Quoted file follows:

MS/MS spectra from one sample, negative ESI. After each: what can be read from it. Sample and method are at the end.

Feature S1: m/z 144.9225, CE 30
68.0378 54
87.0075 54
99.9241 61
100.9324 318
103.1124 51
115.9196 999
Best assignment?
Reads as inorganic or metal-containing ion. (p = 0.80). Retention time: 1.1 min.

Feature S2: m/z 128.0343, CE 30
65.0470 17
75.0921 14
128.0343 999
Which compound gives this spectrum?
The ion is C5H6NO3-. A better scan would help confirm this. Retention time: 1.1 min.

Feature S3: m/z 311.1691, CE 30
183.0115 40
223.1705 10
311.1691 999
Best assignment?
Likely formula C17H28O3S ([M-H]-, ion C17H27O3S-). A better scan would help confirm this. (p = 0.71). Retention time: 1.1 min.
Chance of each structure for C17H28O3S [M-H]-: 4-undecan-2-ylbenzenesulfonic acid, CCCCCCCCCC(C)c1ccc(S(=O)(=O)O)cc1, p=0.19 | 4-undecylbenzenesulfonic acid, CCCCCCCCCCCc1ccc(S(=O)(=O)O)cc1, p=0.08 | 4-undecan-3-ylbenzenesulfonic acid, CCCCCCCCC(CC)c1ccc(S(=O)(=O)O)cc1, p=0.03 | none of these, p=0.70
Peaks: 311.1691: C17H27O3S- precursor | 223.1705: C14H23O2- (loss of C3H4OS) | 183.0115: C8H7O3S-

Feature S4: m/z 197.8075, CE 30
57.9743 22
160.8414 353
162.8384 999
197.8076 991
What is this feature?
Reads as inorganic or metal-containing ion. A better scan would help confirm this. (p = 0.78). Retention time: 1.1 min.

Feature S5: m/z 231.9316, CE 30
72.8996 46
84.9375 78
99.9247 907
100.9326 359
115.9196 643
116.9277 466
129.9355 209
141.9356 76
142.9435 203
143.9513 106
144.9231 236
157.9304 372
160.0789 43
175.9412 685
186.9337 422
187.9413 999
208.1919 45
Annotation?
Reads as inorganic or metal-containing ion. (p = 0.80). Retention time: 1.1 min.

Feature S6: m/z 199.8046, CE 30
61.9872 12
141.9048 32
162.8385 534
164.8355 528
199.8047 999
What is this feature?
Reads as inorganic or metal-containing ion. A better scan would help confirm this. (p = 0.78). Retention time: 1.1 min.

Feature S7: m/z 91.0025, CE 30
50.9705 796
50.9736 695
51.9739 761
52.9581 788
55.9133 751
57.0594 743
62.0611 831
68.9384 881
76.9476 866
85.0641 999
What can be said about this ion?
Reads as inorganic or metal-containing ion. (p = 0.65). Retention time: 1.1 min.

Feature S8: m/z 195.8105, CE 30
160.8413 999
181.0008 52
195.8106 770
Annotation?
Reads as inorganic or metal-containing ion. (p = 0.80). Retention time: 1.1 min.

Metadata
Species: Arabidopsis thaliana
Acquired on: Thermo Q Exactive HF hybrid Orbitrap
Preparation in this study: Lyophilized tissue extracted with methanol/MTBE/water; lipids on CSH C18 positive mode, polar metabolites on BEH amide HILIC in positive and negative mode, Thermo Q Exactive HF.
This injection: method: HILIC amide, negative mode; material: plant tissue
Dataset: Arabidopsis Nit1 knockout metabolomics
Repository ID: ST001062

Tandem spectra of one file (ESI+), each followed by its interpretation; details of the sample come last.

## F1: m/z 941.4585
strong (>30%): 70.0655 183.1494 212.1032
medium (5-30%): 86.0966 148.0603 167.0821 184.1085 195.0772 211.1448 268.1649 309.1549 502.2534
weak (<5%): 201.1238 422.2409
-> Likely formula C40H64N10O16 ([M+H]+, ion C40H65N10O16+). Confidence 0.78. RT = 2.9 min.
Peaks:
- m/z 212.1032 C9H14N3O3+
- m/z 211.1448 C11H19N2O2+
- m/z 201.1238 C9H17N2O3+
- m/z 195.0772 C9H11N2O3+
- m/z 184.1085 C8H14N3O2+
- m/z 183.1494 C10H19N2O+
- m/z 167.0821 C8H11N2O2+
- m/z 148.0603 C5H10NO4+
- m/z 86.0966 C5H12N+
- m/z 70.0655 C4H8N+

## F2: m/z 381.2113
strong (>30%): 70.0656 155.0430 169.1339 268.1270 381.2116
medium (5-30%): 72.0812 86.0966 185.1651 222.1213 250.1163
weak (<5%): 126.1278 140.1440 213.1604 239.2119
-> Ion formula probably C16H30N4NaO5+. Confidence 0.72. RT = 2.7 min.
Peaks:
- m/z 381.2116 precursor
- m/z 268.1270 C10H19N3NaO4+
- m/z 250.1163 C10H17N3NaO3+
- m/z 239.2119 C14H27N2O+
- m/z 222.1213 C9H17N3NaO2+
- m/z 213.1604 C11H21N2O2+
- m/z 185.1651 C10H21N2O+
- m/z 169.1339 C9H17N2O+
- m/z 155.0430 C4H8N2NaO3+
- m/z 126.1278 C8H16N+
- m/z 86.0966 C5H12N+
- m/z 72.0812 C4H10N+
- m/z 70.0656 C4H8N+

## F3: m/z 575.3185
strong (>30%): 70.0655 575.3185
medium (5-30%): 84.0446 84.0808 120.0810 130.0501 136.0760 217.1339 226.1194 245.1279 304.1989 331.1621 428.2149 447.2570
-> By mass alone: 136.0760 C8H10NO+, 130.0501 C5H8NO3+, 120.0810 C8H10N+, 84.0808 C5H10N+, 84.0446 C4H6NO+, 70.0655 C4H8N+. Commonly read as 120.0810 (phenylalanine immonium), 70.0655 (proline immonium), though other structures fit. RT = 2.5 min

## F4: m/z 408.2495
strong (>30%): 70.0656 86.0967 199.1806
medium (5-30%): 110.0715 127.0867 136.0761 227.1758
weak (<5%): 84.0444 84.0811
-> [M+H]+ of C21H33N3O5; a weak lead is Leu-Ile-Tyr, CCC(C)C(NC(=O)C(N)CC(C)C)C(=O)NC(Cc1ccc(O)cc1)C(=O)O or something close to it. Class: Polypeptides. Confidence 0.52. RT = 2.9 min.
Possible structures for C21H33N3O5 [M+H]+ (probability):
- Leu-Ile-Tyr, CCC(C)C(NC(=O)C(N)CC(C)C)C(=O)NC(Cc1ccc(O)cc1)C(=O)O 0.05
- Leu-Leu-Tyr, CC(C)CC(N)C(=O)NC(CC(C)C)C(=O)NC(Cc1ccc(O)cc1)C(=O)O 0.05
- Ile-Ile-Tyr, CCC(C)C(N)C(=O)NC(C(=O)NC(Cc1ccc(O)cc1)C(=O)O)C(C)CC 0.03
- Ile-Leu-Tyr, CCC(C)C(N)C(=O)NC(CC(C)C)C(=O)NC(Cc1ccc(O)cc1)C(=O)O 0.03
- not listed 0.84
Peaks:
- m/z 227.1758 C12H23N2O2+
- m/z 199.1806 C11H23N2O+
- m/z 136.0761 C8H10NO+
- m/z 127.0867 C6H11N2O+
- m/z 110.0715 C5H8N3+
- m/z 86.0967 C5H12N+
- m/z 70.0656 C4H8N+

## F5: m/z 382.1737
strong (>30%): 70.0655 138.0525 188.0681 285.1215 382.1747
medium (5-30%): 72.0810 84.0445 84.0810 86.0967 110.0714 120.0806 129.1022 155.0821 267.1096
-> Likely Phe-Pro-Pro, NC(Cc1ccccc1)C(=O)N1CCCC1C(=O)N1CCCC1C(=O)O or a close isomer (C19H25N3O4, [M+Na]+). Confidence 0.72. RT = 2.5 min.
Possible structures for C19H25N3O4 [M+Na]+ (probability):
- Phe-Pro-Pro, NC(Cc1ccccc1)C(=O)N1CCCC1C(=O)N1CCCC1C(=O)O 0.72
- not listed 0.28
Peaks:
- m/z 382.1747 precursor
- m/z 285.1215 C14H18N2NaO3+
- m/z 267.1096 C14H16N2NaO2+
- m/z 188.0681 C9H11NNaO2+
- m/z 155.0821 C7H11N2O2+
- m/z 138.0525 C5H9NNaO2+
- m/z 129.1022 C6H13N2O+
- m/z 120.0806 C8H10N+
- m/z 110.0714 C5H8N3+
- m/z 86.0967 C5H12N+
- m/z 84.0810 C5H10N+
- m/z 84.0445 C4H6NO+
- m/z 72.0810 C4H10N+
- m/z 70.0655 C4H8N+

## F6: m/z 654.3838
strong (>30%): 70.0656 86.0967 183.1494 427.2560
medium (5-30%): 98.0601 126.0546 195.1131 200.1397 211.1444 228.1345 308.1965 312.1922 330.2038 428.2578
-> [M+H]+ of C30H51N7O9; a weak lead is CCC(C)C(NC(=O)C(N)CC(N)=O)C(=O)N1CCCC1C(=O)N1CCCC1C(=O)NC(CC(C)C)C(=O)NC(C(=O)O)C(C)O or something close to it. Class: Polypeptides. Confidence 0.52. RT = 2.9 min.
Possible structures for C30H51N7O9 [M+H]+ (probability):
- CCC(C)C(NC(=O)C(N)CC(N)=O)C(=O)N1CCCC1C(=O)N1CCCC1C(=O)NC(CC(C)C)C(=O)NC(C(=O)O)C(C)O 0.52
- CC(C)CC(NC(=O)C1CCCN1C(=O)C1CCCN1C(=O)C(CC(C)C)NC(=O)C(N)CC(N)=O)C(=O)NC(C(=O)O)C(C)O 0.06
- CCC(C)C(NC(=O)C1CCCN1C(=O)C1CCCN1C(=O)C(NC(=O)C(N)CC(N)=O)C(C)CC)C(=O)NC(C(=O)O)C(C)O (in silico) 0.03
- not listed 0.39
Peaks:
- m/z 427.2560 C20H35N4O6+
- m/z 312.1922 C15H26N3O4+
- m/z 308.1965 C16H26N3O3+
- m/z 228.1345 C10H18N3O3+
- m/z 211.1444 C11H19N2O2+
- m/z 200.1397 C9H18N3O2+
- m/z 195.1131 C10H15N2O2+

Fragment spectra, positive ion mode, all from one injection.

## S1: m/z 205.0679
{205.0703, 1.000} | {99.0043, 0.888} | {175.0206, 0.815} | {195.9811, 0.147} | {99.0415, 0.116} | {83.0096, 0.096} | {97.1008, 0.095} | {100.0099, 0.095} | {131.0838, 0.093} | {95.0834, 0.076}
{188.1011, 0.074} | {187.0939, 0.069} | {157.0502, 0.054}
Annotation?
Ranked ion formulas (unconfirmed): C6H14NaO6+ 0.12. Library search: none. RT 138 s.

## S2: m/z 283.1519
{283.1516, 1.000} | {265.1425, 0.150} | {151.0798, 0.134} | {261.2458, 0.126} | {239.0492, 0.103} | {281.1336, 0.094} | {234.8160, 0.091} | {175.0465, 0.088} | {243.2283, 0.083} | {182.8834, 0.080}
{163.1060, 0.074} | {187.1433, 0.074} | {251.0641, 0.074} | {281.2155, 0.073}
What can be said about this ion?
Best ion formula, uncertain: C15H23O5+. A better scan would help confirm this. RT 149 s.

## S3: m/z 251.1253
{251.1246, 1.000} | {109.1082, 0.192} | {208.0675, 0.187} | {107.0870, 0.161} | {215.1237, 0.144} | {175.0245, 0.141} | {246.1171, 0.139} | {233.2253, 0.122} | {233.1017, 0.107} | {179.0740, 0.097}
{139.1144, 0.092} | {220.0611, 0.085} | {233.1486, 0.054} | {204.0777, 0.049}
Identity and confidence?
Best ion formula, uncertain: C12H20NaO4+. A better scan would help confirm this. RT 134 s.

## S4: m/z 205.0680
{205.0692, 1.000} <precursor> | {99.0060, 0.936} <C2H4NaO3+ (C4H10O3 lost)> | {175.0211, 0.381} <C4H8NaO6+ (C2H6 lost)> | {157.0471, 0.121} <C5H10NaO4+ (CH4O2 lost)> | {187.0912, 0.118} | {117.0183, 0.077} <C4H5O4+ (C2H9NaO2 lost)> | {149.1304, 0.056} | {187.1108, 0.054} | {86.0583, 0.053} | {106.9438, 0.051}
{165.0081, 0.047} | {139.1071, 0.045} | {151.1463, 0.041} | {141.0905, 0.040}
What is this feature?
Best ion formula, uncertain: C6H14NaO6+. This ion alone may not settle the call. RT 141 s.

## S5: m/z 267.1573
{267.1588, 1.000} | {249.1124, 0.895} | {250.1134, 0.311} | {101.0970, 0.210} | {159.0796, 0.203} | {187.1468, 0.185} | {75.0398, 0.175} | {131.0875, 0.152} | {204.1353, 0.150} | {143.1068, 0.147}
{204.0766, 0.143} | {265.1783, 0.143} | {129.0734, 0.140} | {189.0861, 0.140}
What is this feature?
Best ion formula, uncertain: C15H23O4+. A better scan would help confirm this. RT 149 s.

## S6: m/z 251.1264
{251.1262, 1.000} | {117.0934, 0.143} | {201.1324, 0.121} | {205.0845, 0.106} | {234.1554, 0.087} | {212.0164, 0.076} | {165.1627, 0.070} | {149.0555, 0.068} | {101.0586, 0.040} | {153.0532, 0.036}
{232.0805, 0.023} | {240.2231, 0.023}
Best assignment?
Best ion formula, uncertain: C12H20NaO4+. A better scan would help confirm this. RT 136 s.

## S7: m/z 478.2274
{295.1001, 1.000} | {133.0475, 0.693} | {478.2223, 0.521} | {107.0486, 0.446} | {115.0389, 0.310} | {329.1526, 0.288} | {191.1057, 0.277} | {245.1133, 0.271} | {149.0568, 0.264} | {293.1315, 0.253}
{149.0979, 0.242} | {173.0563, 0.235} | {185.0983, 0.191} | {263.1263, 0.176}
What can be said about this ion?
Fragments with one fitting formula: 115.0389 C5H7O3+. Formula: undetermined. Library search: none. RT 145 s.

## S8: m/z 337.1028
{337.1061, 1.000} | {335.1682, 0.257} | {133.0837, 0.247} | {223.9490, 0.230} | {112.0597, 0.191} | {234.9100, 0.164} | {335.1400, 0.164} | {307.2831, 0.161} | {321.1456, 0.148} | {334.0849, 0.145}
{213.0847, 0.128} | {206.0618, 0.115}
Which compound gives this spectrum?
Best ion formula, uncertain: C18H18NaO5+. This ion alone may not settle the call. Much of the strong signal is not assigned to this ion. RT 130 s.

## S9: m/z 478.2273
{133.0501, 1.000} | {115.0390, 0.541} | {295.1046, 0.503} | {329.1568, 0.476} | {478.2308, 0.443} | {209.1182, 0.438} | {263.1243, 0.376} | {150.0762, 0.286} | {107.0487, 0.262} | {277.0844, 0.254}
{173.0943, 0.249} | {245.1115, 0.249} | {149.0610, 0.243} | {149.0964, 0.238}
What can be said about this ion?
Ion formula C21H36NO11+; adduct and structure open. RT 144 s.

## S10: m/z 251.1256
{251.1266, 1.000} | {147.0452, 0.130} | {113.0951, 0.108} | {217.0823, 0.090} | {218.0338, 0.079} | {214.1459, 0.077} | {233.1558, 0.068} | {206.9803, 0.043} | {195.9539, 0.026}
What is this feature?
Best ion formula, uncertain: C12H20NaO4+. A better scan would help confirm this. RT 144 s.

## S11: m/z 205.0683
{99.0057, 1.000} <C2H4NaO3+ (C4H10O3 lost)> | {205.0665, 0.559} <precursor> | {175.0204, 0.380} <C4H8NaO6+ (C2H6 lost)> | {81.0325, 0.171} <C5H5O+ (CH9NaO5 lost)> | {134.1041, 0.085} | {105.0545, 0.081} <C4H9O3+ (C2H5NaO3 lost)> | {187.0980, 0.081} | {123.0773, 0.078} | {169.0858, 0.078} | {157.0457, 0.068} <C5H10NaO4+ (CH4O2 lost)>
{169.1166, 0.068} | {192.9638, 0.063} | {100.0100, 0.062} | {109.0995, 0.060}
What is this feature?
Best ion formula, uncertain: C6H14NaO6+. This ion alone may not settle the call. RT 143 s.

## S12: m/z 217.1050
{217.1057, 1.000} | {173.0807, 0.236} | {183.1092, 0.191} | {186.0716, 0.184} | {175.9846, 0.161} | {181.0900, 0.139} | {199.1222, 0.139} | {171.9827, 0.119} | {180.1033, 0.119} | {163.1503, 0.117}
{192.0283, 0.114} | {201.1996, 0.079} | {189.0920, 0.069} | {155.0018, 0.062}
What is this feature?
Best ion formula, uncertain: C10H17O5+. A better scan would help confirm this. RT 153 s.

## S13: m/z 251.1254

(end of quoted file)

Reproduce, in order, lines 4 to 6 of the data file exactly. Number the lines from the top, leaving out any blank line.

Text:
87.0075 54
99.9241 61
100.9324 318